EVBU is a simulator for the 68HC11 microcontroller. Within a GUI, it implements a command line interface, very similar to the BUFFALO monitor, and a waveform interface for simulating I/O. This program is a 68HC11 simulator that emulates many aspects of an EVBU with a 68HC11 running the BUFFALO monitor program. The user interface to EVBU is similar (but not identical) to what a user would experience using a terminal program connected to the EVBU hardware. EVBU is free software licensed under the terms of the GPL.
In addition to a command-line emulation of BUFFALO, the EVBU software provides a logic-analyzer-like interface to the 68HC11 port pins. This allows you to view output waveforms and to construct and view input stimulus waveforms.
EVBU project's main goal is to aid in the understanding of the 68HC11 and of various concepts in digital systems. It is not the goal of EVBU to be a fast, complete, all-singing-all-dancing simulator (investigate THRSim11 or UMPS if you are looking for one). Only some of the 68HC11 peripherals are implemented. Thus, EVBU is intended mostly as a teaching tool, although it is a fairly capable simulator. The execution speed is on the order of 500X real time for an 8 MHz 68HC11. That is, it takes about 500 seconds to simulate 1 second of real time (on a 1 GHz Pentium processor). Improving the speed of the simulator is not a major goal of the project.
EVBU is written in pure Python and uses the wxPython graphical framework. It should run on any platform that supports the above applications. EVBU was developed with Python 2.1.1 and wxPython 2.3.2. Earlier versions of Python and wxPython may work, but there are no guarantees. Note that on Unix systems, wxPython currently requires GTK, so make sure this package is installed. Also note that wxPython's version is closely tied to the Python version, so if you need to upgrade your Python installation, you will probably also need to upgrade wxPython.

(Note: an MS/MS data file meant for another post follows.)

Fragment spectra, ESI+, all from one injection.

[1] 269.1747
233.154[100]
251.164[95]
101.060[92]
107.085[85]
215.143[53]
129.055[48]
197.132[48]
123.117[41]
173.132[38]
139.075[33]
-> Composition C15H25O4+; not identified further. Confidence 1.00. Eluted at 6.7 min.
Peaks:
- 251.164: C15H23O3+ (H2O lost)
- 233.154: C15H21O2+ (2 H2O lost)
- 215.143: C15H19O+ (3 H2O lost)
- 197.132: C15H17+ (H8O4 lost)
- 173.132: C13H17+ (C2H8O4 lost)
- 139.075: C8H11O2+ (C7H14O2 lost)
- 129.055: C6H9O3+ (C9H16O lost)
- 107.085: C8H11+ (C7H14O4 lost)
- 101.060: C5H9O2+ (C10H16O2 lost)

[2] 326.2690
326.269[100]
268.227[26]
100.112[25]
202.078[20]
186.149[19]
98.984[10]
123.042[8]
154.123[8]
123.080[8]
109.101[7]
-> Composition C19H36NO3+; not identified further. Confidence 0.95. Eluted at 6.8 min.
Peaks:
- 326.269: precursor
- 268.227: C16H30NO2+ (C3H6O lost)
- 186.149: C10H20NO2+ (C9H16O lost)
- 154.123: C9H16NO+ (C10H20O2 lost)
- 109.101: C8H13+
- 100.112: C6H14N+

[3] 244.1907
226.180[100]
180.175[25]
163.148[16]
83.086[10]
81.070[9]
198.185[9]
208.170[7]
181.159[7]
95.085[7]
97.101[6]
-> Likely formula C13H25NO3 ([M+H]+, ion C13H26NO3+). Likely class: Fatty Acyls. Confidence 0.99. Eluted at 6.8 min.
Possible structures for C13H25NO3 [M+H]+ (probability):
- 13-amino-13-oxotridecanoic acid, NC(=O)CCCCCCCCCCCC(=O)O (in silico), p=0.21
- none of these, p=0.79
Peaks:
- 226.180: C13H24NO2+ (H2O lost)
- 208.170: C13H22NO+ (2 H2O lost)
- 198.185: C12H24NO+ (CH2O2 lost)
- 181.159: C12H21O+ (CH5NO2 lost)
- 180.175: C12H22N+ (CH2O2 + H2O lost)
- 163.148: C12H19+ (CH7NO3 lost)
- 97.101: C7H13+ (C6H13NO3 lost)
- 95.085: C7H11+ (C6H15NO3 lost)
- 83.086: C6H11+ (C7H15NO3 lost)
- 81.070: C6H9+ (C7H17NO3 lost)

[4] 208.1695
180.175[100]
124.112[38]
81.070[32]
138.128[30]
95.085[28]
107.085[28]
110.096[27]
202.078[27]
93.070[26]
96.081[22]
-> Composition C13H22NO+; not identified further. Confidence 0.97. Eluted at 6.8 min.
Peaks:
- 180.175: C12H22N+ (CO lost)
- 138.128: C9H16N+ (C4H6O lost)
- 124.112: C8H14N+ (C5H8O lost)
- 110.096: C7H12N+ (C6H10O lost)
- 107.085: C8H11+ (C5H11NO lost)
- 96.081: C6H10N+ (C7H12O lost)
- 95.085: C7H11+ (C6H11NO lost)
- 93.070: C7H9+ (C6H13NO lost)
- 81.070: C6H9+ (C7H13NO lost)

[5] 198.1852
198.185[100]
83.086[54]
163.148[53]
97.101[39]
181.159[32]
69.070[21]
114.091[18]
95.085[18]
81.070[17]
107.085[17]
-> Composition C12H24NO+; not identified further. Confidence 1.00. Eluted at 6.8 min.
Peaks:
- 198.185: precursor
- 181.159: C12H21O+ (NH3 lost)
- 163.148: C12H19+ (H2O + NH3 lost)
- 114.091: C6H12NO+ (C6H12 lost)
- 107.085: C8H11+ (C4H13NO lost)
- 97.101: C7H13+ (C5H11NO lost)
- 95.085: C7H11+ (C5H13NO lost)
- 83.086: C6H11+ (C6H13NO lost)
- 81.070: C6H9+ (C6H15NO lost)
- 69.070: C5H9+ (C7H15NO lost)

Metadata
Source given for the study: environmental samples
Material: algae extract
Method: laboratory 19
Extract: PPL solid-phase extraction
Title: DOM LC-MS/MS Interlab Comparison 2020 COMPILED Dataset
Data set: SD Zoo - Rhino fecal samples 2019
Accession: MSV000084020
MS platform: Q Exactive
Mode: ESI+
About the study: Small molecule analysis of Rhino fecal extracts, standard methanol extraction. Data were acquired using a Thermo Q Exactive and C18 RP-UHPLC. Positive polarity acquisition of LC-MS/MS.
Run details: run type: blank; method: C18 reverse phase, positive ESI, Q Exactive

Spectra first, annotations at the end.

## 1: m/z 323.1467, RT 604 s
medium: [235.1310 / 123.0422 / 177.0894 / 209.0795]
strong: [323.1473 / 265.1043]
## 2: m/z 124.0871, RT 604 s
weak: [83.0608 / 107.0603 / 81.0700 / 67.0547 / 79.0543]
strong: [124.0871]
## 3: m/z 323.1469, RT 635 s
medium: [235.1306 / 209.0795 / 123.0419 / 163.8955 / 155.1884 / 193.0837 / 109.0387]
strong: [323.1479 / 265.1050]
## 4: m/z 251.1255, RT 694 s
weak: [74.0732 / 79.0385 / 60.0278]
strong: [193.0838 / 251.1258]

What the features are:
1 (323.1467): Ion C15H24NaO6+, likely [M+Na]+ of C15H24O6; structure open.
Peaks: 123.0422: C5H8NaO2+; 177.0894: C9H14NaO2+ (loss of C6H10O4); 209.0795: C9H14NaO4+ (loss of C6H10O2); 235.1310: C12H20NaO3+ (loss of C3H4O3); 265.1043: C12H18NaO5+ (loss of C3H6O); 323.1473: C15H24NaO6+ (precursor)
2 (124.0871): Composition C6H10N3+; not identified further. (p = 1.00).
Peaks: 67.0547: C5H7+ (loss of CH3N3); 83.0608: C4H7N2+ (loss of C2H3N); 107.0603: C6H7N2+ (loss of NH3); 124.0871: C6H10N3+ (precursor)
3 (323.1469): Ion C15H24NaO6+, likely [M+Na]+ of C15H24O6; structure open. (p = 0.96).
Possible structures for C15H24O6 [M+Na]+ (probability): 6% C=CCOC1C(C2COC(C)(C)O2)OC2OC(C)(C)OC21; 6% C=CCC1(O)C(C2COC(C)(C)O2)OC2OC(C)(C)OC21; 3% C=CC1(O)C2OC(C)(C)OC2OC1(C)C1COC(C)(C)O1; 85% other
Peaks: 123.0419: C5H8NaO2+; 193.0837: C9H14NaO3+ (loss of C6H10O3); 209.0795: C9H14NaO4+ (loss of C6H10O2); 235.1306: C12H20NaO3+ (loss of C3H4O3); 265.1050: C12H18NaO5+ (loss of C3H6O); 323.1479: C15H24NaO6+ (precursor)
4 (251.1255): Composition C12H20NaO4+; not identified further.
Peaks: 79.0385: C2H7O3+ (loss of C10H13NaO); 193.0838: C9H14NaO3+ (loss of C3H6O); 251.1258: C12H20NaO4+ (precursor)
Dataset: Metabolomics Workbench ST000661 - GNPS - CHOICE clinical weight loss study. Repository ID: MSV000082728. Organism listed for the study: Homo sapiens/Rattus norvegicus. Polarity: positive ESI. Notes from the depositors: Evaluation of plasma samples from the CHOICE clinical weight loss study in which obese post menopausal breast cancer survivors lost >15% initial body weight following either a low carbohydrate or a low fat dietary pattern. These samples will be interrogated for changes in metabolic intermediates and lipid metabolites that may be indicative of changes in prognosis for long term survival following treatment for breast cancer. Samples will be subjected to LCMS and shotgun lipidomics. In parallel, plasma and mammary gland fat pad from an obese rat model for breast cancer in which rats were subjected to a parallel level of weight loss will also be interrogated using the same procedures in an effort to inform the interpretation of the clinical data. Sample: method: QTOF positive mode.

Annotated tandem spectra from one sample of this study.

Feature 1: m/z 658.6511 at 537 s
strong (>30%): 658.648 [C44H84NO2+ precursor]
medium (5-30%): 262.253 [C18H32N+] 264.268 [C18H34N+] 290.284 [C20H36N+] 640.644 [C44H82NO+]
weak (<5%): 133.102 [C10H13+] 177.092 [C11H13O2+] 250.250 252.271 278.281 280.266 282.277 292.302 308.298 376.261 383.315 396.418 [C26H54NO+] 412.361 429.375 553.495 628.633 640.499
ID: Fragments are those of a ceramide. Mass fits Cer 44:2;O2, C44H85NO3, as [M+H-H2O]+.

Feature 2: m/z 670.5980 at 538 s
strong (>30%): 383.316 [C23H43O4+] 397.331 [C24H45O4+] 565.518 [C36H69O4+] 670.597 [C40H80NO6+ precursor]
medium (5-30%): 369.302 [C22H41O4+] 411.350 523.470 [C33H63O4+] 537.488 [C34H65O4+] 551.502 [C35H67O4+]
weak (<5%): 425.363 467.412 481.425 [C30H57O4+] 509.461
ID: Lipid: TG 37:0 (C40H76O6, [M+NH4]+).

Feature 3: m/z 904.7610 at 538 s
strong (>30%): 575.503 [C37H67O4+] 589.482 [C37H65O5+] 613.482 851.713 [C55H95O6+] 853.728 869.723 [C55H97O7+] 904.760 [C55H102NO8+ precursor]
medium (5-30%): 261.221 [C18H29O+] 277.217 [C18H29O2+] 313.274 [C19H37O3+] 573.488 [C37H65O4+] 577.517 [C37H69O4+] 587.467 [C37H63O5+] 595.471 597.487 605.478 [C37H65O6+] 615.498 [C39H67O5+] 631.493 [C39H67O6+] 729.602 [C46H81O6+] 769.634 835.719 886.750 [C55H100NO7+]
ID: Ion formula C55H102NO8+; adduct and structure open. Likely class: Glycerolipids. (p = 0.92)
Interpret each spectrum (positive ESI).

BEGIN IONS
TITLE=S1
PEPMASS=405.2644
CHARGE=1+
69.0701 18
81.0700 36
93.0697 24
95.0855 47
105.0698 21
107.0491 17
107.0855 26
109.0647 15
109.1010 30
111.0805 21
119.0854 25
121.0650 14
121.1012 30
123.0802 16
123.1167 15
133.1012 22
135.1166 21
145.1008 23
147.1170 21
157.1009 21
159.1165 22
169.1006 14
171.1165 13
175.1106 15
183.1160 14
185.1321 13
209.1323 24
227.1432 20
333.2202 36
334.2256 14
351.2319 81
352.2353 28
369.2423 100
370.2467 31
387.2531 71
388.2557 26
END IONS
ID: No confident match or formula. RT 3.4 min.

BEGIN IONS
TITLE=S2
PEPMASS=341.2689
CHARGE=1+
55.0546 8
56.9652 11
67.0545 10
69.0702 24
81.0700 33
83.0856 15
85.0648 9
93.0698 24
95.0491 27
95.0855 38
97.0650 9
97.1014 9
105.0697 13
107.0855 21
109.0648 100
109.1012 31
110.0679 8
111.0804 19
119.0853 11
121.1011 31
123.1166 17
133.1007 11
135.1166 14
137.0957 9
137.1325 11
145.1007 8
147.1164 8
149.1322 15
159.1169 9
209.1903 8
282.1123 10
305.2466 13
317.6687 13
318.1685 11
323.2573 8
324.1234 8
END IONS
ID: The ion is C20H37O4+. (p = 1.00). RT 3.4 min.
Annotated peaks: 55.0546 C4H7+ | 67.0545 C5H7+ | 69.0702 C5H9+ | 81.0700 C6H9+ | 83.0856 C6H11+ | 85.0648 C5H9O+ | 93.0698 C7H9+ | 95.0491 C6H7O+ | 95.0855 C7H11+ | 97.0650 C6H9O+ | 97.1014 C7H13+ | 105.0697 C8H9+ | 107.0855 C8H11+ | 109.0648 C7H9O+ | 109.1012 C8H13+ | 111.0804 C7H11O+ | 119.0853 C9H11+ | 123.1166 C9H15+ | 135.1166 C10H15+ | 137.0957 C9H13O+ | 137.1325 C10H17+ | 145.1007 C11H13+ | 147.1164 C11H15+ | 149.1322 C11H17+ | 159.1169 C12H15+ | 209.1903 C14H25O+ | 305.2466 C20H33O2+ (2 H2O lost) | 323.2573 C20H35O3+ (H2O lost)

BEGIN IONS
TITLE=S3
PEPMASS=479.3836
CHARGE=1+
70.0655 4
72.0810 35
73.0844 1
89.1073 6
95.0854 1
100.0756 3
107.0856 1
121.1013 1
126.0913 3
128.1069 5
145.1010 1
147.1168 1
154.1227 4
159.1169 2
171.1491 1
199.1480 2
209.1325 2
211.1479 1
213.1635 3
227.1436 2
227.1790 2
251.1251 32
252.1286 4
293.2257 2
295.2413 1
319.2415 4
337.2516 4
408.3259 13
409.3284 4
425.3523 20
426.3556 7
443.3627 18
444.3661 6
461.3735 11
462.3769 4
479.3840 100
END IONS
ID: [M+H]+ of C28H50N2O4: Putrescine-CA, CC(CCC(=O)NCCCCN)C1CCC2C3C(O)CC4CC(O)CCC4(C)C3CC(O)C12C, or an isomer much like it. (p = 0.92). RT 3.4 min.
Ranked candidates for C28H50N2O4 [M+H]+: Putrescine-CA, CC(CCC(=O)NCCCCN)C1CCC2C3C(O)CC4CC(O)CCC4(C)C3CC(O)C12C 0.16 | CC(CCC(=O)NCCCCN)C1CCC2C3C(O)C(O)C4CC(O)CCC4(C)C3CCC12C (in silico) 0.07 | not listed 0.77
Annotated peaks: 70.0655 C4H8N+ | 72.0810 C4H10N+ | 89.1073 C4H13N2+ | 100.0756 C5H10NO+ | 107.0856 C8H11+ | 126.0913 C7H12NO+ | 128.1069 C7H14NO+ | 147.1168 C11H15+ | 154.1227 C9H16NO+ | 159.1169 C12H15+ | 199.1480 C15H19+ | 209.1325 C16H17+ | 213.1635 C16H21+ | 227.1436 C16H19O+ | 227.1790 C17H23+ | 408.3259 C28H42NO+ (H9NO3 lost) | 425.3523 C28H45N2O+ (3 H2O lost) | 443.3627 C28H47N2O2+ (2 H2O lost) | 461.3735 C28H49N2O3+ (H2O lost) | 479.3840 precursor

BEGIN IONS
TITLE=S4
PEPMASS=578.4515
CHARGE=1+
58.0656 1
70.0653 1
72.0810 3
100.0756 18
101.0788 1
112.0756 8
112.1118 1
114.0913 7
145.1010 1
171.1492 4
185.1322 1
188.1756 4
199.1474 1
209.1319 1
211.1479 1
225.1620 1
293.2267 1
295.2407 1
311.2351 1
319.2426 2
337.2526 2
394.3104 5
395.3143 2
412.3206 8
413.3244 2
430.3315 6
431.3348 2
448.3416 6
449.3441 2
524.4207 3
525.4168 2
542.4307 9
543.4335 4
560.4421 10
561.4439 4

The EVBU program offers several enhancements over the actual BUFFALO monitor:
· Logic levels at output port pins can be displayed graphically, and input port pins can be stimulated with user-constructed waveforms.
· Symbolic debugging is supported. Breakpoints can be set at labels rather than addresses, tracing through instructions also shows each source line, etc.
· Tracing through instructions shows the next instruction to be executed, not only the one that just executed.
· Debugging commands not found in BUFFALO include executing to the end of a subroutine and executing for a specified number of cycles.
· Numbers can be entered in hexadecimal, as in BUFFALO, but also decimal, binary, and octal.
· Cycle counting is implemented for timing algorithms or to execute code for a certain number of cycles.
· Python 2.2 NOT MORE RECENT VERSIONS
· wxPython 22.214.171.124 NOT MORE RECENT VERSIONS
What's New in This Release:
· Fixed an error with the implementation of the inchar() BUFFALO function.
· Added cd command to change directories.
· The up-arrow and down-arrow keys now recall previous commands.
· Pressing the ESC key now clears the input buffer.
· Commands may now be in uppercase or lowercase.
· The File menu has a new Load option (with hotkey Ctrl-L) to bring up a dialog box for loading an S19 file.